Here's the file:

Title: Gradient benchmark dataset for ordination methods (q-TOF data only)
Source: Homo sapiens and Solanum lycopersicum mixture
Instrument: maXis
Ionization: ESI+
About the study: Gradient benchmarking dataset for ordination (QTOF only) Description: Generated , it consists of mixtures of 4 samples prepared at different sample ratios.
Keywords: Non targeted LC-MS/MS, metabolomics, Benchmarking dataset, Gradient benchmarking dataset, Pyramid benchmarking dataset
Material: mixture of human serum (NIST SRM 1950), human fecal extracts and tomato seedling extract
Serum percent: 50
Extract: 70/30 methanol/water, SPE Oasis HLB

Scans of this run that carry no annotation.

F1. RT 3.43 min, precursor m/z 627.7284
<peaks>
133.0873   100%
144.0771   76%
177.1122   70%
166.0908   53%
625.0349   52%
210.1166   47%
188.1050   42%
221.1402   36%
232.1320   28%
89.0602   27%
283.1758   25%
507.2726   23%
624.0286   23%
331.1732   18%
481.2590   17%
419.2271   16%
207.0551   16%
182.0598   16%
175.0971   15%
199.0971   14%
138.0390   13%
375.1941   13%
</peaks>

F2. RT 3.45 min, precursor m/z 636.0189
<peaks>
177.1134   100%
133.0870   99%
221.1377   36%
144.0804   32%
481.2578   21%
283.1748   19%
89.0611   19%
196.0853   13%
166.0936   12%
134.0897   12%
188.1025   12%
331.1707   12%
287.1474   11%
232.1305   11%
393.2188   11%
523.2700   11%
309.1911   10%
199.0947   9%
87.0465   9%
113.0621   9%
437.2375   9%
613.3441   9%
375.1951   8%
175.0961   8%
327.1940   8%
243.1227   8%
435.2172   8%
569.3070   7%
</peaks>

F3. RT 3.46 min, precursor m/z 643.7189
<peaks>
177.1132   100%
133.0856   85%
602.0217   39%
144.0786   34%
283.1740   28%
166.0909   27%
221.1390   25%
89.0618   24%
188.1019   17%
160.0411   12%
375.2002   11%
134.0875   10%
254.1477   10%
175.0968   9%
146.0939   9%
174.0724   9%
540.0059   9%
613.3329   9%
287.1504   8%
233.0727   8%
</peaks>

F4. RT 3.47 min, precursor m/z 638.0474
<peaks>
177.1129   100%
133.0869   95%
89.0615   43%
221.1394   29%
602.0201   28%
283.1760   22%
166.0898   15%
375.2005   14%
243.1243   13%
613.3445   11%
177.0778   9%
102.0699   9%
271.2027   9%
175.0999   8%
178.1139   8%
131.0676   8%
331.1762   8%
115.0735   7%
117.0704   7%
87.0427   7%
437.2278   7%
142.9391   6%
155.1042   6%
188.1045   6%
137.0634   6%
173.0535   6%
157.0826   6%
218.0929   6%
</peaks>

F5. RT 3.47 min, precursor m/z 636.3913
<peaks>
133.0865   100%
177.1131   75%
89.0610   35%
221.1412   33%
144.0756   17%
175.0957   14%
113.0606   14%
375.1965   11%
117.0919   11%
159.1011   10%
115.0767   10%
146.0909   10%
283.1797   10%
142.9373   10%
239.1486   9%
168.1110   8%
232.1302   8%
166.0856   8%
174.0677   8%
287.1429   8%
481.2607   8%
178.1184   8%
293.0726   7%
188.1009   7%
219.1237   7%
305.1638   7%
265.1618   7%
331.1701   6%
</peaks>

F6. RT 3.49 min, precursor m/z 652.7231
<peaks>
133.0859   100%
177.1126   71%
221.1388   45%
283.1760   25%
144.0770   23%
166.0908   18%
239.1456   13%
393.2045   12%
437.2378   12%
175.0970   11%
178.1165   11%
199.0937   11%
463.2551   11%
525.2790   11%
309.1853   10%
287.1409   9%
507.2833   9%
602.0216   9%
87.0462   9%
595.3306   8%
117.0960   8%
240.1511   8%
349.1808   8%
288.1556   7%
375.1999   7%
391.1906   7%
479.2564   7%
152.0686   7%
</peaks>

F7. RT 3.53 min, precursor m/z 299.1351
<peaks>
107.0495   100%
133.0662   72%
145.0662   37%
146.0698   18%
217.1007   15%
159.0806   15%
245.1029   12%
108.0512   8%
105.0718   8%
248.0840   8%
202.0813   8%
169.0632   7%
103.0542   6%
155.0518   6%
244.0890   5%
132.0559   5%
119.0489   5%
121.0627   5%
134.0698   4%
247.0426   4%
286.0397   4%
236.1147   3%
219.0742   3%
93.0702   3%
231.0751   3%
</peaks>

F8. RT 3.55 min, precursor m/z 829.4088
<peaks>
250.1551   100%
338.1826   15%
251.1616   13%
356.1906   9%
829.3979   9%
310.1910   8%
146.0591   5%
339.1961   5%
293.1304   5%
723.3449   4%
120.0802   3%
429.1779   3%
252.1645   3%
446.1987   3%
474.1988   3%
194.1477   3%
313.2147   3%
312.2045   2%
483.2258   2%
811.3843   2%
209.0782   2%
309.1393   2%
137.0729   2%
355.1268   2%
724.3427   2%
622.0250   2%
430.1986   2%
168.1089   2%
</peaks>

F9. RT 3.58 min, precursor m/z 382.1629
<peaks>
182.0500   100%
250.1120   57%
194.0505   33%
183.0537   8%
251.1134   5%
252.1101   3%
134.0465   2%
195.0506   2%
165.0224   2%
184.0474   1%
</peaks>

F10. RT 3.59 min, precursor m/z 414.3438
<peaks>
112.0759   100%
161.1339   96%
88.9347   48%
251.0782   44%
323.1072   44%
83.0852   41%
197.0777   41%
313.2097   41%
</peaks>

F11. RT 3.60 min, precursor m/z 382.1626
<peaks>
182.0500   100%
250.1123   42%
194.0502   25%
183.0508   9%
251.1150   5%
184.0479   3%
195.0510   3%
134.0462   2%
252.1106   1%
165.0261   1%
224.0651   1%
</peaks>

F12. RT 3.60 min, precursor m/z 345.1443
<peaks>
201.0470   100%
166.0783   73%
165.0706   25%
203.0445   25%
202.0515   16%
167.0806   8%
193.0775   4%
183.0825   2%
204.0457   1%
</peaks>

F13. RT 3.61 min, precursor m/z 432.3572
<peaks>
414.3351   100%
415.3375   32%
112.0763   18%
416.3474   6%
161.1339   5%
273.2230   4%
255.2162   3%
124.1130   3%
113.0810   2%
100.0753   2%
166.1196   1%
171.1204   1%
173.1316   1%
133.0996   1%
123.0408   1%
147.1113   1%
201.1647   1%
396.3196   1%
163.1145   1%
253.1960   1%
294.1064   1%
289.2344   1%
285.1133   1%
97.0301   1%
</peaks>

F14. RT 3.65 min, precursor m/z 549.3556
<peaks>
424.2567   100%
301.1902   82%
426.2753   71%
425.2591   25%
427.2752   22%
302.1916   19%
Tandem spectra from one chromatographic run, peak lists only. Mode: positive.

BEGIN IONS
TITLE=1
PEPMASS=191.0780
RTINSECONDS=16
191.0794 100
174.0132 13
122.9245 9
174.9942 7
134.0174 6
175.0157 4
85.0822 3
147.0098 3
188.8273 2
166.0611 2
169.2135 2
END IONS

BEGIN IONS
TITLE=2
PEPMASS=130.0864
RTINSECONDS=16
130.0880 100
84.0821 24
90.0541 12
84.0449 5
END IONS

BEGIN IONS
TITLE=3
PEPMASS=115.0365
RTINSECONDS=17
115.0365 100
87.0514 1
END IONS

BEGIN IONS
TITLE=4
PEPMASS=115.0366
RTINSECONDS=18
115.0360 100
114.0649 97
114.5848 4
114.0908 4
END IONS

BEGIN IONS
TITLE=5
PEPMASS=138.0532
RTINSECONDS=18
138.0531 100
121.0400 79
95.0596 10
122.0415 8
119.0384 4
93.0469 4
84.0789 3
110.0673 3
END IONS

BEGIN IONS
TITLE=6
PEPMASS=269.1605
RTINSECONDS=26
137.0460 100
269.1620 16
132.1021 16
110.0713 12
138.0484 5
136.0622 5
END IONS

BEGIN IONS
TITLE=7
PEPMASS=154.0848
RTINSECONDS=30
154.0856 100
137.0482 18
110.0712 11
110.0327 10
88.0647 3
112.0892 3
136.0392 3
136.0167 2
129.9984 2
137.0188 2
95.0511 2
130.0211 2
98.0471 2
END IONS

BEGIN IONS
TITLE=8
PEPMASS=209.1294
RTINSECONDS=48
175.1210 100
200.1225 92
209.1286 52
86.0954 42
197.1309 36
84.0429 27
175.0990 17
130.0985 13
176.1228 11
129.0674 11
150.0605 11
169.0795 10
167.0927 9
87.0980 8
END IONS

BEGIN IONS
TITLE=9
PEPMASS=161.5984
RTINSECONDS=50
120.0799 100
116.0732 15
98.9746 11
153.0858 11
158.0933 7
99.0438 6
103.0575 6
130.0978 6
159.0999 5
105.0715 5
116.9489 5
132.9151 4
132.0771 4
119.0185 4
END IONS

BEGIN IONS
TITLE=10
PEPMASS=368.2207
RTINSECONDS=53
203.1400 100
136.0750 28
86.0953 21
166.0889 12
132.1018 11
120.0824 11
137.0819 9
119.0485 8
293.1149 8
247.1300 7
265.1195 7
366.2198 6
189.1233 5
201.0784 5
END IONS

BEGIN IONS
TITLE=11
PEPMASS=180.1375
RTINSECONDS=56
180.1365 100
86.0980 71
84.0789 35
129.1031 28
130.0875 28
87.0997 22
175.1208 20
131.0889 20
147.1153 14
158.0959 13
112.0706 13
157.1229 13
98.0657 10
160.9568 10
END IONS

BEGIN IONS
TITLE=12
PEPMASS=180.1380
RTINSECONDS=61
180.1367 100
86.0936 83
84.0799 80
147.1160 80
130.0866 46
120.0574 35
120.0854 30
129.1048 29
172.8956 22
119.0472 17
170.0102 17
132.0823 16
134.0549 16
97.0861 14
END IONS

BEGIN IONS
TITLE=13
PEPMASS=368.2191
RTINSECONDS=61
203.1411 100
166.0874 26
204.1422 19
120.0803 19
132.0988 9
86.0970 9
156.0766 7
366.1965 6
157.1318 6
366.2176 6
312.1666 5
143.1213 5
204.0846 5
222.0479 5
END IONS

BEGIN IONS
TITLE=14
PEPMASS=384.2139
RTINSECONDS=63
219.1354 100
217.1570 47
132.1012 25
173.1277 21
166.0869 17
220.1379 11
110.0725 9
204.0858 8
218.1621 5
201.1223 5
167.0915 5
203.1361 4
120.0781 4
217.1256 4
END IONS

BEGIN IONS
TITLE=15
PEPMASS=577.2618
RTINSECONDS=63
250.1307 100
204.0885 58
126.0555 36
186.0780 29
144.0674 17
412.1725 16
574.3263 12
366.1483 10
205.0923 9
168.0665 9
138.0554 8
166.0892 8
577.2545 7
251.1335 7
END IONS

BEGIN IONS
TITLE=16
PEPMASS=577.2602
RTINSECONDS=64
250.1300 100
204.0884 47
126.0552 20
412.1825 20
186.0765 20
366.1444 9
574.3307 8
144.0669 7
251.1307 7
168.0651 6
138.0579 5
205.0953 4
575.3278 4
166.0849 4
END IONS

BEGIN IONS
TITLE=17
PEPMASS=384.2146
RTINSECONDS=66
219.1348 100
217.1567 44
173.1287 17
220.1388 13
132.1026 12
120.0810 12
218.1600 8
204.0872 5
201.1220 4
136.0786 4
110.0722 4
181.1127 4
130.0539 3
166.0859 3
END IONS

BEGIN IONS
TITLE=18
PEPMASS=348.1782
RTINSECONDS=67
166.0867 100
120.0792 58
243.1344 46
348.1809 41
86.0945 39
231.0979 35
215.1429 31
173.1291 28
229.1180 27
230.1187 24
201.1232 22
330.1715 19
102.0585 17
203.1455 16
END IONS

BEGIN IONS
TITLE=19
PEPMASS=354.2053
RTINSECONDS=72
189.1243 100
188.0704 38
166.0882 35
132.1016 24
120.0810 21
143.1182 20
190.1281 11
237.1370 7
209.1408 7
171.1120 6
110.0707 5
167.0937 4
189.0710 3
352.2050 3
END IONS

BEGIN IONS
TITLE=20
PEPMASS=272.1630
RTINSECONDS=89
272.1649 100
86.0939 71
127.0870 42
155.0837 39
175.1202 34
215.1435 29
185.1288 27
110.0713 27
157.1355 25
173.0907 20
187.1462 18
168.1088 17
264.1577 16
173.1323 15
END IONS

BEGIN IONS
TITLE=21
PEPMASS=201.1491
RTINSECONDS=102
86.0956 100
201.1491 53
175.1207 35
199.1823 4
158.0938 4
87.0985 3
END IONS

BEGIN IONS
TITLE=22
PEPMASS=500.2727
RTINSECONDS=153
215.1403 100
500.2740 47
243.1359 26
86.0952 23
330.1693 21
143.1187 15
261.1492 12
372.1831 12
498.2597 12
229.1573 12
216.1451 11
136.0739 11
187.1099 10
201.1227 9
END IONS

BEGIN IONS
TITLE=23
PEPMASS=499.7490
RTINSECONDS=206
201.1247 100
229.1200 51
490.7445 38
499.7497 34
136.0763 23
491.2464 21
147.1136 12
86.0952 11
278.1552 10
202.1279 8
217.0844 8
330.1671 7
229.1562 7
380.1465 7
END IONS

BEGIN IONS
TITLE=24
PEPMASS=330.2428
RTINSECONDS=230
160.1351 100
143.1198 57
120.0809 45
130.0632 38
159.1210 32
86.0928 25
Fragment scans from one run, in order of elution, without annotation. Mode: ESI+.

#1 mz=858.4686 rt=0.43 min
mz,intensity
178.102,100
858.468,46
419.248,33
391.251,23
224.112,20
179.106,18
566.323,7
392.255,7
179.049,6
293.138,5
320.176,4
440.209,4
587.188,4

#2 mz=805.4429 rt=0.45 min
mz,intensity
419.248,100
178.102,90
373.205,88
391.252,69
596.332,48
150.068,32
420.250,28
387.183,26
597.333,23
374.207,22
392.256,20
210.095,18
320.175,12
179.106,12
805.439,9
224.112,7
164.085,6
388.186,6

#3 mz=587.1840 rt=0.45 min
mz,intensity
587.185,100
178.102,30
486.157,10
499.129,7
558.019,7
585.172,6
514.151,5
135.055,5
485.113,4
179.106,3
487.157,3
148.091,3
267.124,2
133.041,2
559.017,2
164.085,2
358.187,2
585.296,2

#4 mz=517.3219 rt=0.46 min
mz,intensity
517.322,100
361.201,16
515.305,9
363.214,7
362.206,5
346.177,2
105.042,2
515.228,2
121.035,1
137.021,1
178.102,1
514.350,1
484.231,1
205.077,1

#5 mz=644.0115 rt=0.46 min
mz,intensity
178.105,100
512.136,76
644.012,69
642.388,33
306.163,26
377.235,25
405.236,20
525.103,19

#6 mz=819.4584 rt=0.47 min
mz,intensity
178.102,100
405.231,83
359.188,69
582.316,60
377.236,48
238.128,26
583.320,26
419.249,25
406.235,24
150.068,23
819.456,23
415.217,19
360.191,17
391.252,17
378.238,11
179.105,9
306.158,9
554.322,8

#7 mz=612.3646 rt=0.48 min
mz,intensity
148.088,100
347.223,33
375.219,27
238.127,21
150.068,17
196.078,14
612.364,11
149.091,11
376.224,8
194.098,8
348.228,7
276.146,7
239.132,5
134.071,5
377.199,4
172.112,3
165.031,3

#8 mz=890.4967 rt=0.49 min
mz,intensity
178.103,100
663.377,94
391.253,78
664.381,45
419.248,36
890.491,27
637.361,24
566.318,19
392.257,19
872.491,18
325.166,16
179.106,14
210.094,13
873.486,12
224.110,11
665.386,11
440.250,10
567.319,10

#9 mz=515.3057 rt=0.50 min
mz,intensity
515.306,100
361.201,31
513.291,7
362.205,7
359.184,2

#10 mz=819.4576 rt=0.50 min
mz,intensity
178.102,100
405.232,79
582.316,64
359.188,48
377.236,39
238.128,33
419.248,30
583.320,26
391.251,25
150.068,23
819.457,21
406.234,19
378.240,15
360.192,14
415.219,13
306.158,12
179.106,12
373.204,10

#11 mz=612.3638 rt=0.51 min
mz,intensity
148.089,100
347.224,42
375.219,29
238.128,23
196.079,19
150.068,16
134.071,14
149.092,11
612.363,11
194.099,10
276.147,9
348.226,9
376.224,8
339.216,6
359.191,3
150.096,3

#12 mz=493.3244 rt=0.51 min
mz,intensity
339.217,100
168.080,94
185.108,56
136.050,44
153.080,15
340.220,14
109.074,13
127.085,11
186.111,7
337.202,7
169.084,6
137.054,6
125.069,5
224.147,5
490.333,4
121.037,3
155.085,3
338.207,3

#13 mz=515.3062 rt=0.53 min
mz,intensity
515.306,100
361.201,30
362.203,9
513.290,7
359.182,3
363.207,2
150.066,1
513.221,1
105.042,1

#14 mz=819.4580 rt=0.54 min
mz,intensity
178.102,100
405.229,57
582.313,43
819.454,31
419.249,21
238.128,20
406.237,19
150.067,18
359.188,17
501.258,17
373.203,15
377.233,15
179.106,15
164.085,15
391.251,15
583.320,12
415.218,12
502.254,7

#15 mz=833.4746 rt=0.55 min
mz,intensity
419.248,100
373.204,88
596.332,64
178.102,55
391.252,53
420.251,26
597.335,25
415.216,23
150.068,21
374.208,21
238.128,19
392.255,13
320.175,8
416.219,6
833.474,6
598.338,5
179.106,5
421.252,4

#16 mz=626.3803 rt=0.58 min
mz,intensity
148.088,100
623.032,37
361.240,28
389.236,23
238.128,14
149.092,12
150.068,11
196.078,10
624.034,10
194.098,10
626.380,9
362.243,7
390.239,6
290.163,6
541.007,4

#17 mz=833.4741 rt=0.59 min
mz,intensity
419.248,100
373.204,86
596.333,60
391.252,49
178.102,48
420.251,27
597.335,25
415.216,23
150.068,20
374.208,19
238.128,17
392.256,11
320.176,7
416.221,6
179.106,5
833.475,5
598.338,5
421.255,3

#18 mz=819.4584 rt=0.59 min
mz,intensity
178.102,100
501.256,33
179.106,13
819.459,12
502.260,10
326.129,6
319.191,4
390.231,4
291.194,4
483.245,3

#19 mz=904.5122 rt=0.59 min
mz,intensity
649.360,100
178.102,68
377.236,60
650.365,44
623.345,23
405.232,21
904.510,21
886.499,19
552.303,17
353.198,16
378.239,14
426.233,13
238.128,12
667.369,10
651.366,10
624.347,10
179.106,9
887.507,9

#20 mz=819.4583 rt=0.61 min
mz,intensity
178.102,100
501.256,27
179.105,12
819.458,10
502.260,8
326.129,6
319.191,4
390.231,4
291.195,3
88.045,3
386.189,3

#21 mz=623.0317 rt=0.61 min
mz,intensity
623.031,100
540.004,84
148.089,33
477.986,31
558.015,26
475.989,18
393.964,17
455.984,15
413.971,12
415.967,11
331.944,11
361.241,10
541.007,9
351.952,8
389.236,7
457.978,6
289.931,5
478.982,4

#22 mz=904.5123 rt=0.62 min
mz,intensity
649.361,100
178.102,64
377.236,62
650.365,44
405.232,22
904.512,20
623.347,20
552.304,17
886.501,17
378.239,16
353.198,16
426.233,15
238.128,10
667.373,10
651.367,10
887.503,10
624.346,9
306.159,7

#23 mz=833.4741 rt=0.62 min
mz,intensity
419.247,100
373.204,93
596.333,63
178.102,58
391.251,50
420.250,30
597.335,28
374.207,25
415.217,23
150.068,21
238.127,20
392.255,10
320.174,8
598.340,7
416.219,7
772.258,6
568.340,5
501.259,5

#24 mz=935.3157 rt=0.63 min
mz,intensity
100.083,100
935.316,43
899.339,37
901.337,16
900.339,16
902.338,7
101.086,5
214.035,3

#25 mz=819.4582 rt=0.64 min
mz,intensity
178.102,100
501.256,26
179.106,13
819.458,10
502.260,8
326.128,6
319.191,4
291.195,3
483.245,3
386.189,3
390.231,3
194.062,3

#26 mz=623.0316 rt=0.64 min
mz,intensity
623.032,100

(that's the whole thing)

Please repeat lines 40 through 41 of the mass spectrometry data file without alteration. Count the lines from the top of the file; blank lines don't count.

221.1377   36%
144.0804   32%